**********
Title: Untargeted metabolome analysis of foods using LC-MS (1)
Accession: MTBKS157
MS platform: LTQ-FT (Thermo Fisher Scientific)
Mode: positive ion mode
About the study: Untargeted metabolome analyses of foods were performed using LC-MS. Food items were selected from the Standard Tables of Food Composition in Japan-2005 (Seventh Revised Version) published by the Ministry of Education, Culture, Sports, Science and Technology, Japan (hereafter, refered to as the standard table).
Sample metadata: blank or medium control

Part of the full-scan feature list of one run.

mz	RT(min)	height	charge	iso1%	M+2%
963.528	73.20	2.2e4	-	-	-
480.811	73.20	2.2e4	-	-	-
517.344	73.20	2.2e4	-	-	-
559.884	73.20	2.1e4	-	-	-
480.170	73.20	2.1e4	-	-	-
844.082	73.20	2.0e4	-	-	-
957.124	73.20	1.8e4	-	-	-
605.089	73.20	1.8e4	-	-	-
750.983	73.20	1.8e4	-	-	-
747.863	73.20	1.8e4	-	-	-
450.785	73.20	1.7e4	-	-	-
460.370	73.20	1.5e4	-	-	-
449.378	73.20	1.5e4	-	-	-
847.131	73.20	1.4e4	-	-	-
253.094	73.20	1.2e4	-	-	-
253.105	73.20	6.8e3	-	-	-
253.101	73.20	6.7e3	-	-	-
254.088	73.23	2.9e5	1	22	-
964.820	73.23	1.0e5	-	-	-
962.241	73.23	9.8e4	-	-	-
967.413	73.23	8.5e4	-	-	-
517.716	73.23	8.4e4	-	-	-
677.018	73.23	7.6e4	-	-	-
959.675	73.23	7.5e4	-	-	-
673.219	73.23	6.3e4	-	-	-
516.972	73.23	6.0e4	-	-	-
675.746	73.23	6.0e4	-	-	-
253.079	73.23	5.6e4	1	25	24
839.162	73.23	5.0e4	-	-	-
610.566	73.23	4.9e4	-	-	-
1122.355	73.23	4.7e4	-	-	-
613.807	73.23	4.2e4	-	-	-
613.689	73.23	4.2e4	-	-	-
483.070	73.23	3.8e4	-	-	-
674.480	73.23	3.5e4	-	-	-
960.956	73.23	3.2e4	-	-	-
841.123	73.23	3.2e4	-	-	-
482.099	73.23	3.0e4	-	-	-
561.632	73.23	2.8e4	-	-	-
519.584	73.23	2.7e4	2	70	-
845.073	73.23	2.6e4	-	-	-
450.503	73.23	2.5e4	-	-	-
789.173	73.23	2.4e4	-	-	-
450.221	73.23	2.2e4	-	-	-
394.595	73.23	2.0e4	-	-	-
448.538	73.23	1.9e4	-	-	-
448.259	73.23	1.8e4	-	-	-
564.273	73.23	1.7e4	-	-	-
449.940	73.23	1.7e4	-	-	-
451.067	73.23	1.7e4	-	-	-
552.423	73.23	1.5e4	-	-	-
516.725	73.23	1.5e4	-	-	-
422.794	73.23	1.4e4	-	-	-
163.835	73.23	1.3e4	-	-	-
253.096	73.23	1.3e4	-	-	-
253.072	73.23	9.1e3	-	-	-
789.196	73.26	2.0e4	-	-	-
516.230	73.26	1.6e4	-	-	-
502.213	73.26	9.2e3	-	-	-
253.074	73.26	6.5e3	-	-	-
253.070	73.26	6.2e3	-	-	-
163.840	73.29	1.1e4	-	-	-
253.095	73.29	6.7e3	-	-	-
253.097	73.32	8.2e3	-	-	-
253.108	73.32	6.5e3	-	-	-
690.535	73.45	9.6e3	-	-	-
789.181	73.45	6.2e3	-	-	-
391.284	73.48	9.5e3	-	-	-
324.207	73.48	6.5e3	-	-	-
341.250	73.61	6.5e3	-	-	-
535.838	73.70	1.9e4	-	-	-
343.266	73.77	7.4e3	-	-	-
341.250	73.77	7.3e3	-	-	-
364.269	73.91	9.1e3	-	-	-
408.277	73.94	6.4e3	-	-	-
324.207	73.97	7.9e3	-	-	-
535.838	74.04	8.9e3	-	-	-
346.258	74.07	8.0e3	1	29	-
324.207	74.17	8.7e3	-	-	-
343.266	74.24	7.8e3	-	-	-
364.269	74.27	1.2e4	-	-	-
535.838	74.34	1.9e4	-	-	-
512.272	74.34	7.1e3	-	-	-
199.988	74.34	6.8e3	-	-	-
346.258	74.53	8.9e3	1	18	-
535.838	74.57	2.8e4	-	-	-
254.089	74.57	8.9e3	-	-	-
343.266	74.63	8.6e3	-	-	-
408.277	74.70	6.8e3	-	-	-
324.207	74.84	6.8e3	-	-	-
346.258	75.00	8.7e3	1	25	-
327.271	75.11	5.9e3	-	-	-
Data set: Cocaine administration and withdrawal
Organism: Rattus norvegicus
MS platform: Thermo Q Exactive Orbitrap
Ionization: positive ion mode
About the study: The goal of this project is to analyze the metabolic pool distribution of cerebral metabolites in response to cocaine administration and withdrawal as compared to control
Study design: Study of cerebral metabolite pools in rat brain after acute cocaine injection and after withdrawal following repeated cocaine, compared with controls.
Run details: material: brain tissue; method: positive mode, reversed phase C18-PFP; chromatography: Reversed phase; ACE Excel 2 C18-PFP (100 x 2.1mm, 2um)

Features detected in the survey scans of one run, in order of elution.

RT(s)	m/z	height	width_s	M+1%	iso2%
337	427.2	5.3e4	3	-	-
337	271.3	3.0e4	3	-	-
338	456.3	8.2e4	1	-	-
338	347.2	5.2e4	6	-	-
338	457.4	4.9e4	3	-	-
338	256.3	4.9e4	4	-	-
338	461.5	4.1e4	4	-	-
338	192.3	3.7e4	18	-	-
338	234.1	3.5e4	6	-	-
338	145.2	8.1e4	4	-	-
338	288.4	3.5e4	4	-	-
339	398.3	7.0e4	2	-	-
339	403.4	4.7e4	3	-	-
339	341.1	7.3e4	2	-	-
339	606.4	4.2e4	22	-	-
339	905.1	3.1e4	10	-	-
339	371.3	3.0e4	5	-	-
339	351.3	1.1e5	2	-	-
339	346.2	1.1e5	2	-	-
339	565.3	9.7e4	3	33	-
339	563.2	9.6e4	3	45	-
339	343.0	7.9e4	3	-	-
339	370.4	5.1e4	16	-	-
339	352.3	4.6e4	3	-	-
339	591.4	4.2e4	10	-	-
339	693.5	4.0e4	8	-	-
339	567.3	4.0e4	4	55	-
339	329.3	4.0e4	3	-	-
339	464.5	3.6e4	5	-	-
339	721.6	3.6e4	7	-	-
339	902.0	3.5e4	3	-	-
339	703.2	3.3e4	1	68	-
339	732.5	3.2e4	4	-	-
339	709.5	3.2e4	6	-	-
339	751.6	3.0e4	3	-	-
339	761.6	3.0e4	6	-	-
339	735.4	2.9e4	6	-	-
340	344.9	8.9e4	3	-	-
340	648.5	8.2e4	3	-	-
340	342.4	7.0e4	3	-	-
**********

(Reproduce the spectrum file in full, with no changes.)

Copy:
Title: Untargeted metabolome analysis of foods using LC-MS (1)
Accession: MTBKS157
MS platform: LTQ-FT (Thermo Fisher Scientific)
Mode: positive ion mode
About the study: Untargeted metabolome analyses of foods were performed using LC-MS. Food items were selected from the Standard Tables of Food Composition in Japan-2005 (Seventh Revised Version) published by the Ministry of Education, Culture, Sports, Science and Technology, Japan (hereafter, refered to as the standard table).
Sample metadata: blank or medium control

Part of the full-scan feature list of one run.

mz	RT(min)	height	charge	iso1%	M+2%
963.528	73.20	2.2e4	-	-	-
480.811	73.20	2.2e4	-	-	-
517.344	73.20	2.2e4	-	-	-
559.884	73.20	2.1e4	-	-	-
480.170	73.20	2.1e4	-	-	-
844.082	73.20	2.0e4	-	-	-
957.124	73.20	1.8e4	-	-	-
605.089	73.20	1.8e4	-	-	-
750.983	73.20	1.8e4	-	-	-
747.863	73.20	1.8e4	-	-	-
450.785	73.20	1.7e4	-	-	-
460.370	73.20	1.5e4	-	-	-
449.378	73.20	1.5e4	-	-	-
847.131	73.20	1.4e4	-	-	-
253.094	73.20	1.2e4	-	-	-
253.105	73.20	6.8e3	-	-	-
253.101	73.20	6.7e3	-	-	-
254.088	73.23	2.9e5	1	22	-
964.820	73.23	1.0e5	-	-	-
962.241	73.23	9.8e4	-	-	-
967.413	73.23	8.5e4	-	-	-
517.716	73.23	8.4e4	-	-	-
677.018	73.23	7.6e4	-	-	-
959.675	73.23	7.5e4	-	-	-
673.219	73.23	6.3e4	-	-	-
516.972	73.23	6.0e4	-	-	-
675.746	73.23	6.0e4	-	-	-
253.079	73.23	5.6e4	1	25	24
839.162	73.23	5.0e4	-	-	-
610.566	73.23	4.9e4	-	-	-
1122.355	73.23	4.7e4	-	-	-
613.807	73.23	4.2e4	-	-	-
613.689	73.23	4.2e4	-	-	-
483.070	73.23	3.8e4	-	-	-
674.480	73.23	3.5e4	-	-	-
960.956	73.23	3.2e4	-	-	-
841.123	73.23	3.2e4	-	-	-
482.099	73.23	3.0e4	-	-	-
561.632	73.23	2.8e4	-	-	-
519.584	73.23	2.7e4	2	70	-
845.073	73.23	2.6e4	-	-	-
450.503	73.23	2.5e4	-	-	-
789.173	73.23	2.4e4	-	-	-
450.221	73.23	2.2e4	-	-	-
394.595	73.23	2.0e4	-	-	-
448.538	73.23	1.9e4	-	-	-
448.259	73.23	1.8e4	-	-	-
564.273	73.23	1.7e4	-	-	-
449.940	73.23	1.7e4	-	-	-
451.067	73.23	1.7e4	-	-	-
552.423	73.23	1.5e4	-	-	-
516.725	73.23	1.5e4	-	-	-
422.794	73.23	1.4e4	-	-	-
163.835	73.23	1.3e4	-	-	-
253.096	73.23	1.3e4	-	-	-
253.072	73.23	9.1e3	-	-	-
789.196	73.26	2.0e4	-	-	-
516.230	73.26	1.6e4	-	-	-
502.213	73.26	9.2e3	-	-	-
253.074	73.26	6.5e3	-	-	-
253.070	73.26	6.2e3	-	-	-
163.840	73.29	1.1e4	-	-	-
253.095	73.29	6.7e3	-	-	-
253.097	73.32	8.2e3	-	-	-
253.108	73.32	6.5e3	-	-	-
690.535	73.45	9.6e3	-	-	-
789.181	73.45	6.2e3	-	-	-
391.284	73.48	9.5e3	-	-	-
324.207	73.48	6.5e3	-	-	-
341.250	73.61	6.5e3	-	-	-
535.838	73.70	1.9e4	-	-	-
343.266	73.77	7.4e3	-	-	-
341.250	73.77	7.3e3	-	-	-
364.269	73.91	9.1e3	-	-	-
408.277	73.94	6.4e3	-	-	-
324.207	73.97	7.9e3	-	-	-
535.838	74.04	8.9e3	-	-	-
346.258	74.07	8.0e3	1	29	-
324.207	74.17	8.7e3	-	-	-
343.266	74.24	7.8e3	-	-	-
364.269	74.27	1.2e4	-	-	-
535.838	74.34	1.9e4	-	-	-
512.272	74.34	7.1e3	-	-	-
199.988	74.34	6.8e3	-	-	-
346.258	74.53	8.9e3	1	18	-
535.838	74.57	2.8e4	-	-	-
254.089	74.57	8.9e3	-	-	-
343.266	74.63	8.6e3	-	-	-
408.277	74.70	6.8e3	-	-	-
324.207	74.84	6.8e3	-	-	-
346.258	75.00	8.7e3	1	25	-
327.271	75.11	5.9e3	-	-	-
Data set: Cocaine administration and withdrawal
Organism: Rattus norvegicus
MS platform: Thermo Q Exactive Orbitrap
Ionization: positive ion mode
About the study: The goal of this project is to analyze the metabolic pool distribution of cerebral metabolites in response to cocaine administration and withdrawal as compared to control
Study design: Study of cerebral metabolite pools in rat brain after acute cocaine injection and after withdrawal following repeated cocaine, compared with controls.
Run details: material: brain tissue; method: positive mode, reversed phase C18-PFP; chromatography: Reversed phase; ACE Excel 2 C18-PFP (100 x 2.1mm, 2um)

Features detected in the survey scans of one run, in order of elution.

RT(s)	m/z	height	width_s	M+1%	iso2%
337	427.2	5.3e4	3	-	-
337	271.3	3.0e4	3	-	-
338	456.3	8.2e4	1	-	-
338	347.2	5.2e4	6	-	-
338	457.4	4.9e4	3	-	-
338	256.3	4.9e4	4	-	-
338	461.5	4.1e4	4	-	-
338	192.3	3.7e4	18	-	-
338	234.1	3.5e4	6	-	-
338	145.2	8.1e4	4	-	-
338	288.4	3.5e4	4	-	-
339	398.3	7.0e4	2	-	-
339	403.4	4.7e4	3	-	-
339	341.1	7.3e4	2	-	-
339	606.4	4.2e4	22	-	-
339	905.1	3.1e4	10	-	-
339	371.3	3.0e4	5	-	-
339	351.3	1.1e5	2	-	-
339	346.2	1.1e5	2	-	-
339	565.3	9.7e4	3	33	-
339	563.2	9.6e4	3	45	-
339	343.0	7.9e4	3	-	-
339	370.4	5.1e4	16	-	-
339	352.3	4.6e4	3	-	-
339	591.4	4.2e4	10	-	-
339	693.5	4.0e4	8	-	-
339	567.3	4.0e4	4	55	-
339	329.3	4.0e4	3	-	-
339	464.5	3.6e4	5	-	-
339	721.6	3.6e4	7	-	-
339	902.0	3.5e4	3	-	-
339	703.2	3.3e4	1	68	-
339	732.5	3.2e4	4	-	-
339	709.5	3.2e4	6	-	-
339	751.6	3.0e4	3	-	-
339	761.6	3.0e4	6	-	-
339	735.4	2.9e4	6	-	-
340	344.9	8.9e4	3	-	-
340	648.5	8.2e4	3	-	-
340	342.4	7.0e4	3	-	-